Avoidable or inevitable: How NYC schools were shut down

New York City Mayor Bill de Blasio
New York City Mayor Bill de Blasio
Michael Appleton/Mayoral Photography Office
New York City Mayor Bill de Blasio rejected a proposal from Gov. Andrew Cuomo’s office that might have averted a shutdown for another few weeks.

Avoidable or inevitable: How NYC schools were shut down

New York City backed itself into a shutdown by relying on a 3%
November 20, 2020

With the abrupt closure of New York City public schools yesterday, one question seems to be asked more than any other: Could it have been avoided? 

The Wall Street Journal reported Thursday night that New York City Mayor Bill de Blasio rejected a proposal from Gov. Andrew Cuomo’s office that might have averted a shutdown for another few weeks. But even that offer wouldn’t have given the city a permanent solution to keep schools open. 

On Wednesday morning, city officials told de Blasio that, according to the city’s data, New York City’s positive COVID-19 test rate over a seven-day rolling average was at exactly 3% – the threshold that the city decided in September would trigger the closure of schools. Having crossed that threshold, a closure seemed inevitable. 

But the Journal reports that state officials tried to get de Blasio to adopt the state’s coronavirus method for calculating the positivity rate, which differs from the city’s and on Wednesday reflected a positive COVID-19 rate of just 2.5% for New York City, slightly below the closing threshold. (The city and state use different methods for calculating positive case rates. The state calculates the positivity rate based on all the test results that were reported the previous day, while the city calculates the rate based on the day that tests were performed.)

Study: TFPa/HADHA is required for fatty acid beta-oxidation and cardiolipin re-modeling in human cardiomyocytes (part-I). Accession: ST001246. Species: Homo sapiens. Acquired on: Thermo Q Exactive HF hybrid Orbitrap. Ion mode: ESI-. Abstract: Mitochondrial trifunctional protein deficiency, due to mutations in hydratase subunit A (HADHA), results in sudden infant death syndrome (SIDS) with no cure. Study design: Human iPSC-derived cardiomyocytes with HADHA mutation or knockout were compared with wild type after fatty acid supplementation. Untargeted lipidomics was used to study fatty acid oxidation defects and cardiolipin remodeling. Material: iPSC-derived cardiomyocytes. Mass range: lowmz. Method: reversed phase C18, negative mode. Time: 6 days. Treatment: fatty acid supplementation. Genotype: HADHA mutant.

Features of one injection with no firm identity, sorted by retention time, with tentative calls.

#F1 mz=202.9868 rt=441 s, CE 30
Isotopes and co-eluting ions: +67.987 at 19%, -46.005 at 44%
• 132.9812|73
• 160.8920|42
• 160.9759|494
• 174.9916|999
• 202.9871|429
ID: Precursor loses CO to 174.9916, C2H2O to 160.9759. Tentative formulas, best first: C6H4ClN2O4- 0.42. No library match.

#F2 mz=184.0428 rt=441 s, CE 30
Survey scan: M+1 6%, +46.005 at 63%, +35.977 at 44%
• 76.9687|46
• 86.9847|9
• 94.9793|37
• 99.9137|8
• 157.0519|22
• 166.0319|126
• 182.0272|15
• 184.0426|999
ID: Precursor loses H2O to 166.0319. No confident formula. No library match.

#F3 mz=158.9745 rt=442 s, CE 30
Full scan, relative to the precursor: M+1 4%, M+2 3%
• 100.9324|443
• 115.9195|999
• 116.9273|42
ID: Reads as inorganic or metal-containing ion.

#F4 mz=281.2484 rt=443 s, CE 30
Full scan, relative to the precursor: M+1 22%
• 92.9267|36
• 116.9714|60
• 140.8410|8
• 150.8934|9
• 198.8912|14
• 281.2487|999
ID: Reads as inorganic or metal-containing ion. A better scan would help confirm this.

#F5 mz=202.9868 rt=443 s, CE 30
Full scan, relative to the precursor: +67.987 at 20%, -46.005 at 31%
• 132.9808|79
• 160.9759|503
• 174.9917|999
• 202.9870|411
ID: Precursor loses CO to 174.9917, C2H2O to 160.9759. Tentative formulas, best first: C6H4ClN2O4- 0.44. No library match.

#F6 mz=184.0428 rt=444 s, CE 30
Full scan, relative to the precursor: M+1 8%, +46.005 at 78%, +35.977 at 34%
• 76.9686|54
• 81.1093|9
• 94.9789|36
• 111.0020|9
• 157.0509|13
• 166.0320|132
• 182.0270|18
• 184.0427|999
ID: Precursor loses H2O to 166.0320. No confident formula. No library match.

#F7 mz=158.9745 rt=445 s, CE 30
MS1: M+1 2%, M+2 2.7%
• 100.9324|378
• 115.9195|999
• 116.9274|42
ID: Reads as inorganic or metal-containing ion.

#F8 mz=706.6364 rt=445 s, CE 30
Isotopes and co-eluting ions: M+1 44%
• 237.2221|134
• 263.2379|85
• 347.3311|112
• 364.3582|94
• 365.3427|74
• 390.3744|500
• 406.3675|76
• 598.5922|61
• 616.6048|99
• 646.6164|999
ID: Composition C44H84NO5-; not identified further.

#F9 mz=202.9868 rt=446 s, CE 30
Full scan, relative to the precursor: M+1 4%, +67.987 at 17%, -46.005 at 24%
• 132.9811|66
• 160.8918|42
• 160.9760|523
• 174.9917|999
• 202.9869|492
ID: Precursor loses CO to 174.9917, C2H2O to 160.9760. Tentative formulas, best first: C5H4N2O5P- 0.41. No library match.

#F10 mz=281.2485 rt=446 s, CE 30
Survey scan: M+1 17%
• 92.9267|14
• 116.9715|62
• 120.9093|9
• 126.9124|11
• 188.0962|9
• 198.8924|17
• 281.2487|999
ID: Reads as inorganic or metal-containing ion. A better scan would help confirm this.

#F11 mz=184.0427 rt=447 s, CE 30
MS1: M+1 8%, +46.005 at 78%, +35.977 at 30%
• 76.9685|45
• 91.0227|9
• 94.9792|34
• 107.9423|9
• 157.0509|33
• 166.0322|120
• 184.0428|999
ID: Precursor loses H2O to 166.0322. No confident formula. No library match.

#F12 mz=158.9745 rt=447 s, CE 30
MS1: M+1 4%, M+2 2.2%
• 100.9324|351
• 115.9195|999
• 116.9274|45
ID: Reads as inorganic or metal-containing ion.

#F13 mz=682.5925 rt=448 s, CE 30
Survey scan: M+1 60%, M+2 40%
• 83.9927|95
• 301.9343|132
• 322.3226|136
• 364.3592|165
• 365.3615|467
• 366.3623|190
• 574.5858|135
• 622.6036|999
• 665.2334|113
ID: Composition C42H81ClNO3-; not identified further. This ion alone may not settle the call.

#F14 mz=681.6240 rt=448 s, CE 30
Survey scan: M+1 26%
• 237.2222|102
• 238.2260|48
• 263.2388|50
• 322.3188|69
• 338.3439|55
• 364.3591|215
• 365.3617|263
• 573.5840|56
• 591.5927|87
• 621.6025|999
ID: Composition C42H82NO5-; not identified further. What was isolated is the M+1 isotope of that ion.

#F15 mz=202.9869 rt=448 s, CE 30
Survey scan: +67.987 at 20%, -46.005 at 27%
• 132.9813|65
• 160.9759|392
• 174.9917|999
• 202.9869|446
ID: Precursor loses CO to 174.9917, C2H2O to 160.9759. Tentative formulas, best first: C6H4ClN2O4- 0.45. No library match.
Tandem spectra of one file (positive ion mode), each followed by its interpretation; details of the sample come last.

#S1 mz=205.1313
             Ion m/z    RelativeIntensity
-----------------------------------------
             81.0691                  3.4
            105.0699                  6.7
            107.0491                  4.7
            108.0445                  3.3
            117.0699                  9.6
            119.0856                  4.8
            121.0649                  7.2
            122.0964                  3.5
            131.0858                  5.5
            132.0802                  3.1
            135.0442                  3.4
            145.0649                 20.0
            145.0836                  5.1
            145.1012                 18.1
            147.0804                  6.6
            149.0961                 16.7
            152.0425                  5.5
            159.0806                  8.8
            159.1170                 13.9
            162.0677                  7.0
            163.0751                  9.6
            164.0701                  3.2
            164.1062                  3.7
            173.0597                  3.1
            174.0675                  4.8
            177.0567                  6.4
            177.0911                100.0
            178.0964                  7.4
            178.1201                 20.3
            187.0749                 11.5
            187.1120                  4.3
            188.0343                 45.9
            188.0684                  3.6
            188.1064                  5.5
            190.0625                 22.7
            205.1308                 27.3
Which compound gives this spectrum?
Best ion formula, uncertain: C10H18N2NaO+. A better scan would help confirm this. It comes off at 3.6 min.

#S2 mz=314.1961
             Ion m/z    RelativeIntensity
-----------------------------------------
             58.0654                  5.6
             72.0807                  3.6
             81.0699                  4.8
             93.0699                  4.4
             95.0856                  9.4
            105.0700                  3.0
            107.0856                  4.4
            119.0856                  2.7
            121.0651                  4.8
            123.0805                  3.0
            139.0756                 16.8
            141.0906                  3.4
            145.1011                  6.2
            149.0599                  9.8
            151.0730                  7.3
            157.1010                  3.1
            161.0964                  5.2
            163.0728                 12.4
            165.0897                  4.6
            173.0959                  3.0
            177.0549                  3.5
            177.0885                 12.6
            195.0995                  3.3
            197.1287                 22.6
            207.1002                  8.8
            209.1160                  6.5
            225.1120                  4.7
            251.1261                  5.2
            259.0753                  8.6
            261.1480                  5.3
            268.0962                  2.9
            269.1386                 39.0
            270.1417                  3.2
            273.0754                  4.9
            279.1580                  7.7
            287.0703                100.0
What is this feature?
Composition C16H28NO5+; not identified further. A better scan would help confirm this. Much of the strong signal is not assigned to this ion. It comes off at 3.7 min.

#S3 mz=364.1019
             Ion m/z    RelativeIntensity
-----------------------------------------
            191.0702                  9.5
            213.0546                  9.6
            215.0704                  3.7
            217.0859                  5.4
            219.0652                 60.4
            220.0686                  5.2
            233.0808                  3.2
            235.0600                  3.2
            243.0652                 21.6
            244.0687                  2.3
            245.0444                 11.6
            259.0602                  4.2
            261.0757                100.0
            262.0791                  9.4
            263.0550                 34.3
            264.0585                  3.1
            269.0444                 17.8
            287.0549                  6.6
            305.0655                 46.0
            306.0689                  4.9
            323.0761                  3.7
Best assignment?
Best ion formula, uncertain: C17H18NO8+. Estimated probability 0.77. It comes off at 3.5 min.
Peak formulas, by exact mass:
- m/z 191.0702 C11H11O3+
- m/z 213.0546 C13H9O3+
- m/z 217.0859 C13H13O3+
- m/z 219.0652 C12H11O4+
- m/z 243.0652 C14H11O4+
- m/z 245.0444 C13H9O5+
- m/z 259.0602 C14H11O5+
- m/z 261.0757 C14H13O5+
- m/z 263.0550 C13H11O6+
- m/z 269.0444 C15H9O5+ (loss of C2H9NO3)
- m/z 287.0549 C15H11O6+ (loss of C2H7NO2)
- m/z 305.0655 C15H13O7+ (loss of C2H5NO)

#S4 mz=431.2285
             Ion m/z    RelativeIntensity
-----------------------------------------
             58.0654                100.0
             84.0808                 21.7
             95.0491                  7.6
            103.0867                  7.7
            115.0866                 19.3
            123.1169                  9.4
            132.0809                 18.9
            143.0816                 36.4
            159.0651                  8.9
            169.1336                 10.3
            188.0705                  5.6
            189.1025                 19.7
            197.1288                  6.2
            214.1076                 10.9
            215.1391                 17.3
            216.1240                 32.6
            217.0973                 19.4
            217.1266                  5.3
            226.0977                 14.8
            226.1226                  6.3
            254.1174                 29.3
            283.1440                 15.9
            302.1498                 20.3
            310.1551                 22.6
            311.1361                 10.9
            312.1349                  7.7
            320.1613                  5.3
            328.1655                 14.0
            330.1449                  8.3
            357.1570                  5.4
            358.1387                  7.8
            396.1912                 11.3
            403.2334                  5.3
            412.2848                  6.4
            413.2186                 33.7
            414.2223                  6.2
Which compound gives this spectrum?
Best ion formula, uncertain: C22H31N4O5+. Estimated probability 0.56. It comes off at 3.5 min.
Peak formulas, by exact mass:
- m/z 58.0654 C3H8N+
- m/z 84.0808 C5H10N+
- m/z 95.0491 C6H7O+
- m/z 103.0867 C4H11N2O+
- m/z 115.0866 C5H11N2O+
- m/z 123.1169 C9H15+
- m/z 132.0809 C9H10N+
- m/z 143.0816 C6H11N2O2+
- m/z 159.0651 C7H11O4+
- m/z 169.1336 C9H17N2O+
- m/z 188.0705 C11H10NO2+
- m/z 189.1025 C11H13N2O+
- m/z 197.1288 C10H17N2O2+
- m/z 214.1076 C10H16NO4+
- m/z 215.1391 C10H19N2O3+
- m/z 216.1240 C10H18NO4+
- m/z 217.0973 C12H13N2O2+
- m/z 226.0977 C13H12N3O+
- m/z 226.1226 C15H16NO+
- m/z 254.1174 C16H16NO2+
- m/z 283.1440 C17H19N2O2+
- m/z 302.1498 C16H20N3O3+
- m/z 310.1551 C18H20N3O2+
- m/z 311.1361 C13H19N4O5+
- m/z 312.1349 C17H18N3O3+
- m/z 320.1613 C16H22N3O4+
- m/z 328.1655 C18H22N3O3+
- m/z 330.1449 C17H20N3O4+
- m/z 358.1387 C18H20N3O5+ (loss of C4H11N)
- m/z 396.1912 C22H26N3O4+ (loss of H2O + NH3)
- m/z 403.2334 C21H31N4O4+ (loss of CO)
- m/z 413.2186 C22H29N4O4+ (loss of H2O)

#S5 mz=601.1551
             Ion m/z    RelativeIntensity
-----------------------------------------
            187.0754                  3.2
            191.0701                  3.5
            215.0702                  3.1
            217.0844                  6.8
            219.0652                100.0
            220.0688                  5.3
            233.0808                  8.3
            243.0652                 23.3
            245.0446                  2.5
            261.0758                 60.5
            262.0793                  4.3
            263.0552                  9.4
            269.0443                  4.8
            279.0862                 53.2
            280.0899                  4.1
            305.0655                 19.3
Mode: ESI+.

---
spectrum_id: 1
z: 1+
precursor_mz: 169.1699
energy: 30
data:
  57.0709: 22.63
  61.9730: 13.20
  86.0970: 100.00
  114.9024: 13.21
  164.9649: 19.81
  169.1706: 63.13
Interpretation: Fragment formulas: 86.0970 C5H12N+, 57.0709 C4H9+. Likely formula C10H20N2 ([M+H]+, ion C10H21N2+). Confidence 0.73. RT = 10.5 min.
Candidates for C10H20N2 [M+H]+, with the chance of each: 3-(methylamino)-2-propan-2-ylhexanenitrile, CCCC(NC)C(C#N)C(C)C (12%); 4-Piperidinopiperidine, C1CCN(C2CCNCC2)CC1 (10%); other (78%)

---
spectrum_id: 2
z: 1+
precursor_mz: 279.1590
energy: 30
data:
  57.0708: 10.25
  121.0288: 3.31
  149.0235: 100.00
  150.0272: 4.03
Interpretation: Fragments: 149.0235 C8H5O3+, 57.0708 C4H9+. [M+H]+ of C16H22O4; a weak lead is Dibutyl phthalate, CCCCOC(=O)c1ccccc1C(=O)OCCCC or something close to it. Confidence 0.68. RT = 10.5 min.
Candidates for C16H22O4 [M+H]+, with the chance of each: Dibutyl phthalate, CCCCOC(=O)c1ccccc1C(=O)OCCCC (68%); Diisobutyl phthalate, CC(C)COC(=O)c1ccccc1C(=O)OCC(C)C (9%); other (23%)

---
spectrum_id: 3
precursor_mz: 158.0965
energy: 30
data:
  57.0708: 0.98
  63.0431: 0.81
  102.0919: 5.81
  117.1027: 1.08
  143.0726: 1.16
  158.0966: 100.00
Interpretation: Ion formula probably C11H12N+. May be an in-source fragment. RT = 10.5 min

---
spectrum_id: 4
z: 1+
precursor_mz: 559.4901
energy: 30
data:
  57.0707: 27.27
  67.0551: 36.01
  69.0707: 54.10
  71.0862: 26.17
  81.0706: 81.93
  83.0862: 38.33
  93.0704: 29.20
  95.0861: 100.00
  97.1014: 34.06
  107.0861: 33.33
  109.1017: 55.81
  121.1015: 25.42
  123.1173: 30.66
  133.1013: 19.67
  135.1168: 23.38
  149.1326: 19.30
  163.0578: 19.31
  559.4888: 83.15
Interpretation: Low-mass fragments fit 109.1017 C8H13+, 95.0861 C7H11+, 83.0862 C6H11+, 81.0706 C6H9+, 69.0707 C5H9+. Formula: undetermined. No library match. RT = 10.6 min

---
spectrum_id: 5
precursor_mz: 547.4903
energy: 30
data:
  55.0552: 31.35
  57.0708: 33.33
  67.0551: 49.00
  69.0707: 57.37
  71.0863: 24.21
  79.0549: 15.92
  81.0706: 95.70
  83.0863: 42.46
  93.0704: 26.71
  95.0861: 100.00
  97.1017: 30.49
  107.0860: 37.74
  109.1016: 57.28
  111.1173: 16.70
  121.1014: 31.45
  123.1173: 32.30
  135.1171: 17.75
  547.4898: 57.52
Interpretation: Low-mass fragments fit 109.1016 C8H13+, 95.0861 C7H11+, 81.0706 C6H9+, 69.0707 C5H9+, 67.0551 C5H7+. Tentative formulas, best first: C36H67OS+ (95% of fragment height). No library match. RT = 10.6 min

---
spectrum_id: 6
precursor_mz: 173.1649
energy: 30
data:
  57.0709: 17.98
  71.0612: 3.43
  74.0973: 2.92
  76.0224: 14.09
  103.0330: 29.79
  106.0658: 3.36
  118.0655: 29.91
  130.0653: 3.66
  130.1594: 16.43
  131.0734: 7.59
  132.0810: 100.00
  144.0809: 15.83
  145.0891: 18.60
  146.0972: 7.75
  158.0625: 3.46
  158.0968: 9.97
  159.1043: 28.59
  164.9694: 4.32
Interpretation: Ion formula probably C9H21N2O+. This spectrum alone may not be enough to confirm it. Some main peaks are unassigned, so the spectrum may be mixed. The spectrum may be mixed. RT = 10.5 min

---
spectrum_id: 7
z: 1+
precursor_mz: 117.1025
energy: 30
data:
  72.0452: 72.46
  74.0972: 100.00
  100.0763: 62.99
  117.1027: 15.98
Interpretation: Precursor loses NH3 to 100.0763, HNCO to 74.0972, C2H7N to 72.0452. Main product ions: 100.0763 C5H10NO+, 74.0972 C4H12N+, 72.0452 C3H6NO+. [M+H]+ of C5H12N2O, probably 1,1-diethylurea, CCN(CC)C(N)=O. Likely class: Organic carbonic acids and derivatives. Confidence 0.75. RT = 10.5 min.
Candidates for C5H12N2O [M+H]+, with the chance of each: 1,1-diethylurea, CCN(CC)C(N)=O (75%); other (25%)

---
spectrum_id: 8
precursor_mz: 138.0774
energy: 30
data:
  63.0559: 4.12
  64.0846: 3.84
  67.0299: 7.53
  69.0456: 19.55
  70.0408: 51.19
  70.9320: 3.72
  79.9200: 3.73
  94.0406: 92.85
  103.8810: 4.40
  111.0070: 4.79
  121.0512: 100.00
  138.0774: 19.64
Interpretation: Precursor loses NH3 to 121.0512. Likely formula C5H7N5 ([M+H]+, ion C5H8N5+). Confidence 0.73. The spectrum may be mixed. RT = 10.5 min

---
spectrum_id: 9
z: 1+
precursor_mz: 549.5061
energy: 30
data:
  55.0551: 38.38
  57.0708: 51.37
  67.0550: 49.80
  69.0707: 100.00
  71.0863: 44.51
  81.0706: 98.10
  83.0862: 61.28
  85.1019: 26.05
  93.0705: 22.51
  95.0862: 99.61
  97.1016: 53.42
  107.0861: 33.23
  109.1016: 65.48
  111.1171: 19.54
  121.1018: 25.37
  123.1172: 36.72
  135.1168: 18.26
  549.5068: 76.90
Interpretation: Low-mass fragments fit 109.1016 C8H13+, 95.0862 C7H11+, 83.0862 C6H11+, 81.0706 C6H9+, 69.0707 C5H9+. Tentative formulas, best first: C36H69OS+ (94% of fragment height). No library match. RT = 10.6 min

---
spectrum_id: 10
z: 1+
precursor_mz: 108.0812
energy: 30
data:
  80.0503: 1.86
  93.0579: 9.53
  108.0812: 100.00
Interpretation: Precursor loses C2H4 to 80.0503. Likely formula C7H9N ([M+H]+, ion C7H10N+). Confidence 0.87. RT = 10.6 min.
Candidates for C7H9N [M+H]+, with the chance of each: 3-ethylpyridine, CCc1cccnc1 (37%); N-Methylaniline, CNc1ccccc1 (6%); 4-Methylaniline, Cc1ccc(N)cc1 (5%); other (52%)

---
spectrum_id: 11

De Blasio declined to adopt the state’s method, reportedly arguing that the city’s method for determining the positivity rate was more accurate. But even if he had agreed to go along with the state’s numbers, it likely would have only bought de Blasio a few weeks, as the state’s calculation of the positivity rate in New York City could cross 3% soon too. 

Ultimately, it’s the reliance on the 3% threshold in the first place – a rate that some, including Cuomo, have called conservative – that backed New York City into the closure. That rate was decided on by de Blasio this summer, as the city’s teachers union put pressure on the city to come up with conservative measures for a safe reopening.

Theoretically, de Blasio could have revised that metric for closing, but he’s been adamant that the city will stick to the guidelines it set months ago, saying that the city had locked into a “social contract” over the matter. “The 3% decision was made with our health care leadership before school started, and of course with our education leadership out of both abundance of caution and a belief that we needed a social contract with our parents, with our educators, with our staff, that we need to show we meant so much business in terms of opening school safely, that we would stake our claim at a level lower than anybody,” de Blasio said last week.

Annie McDonough
Annie McDonough
is a tech and policy reporter at City & State.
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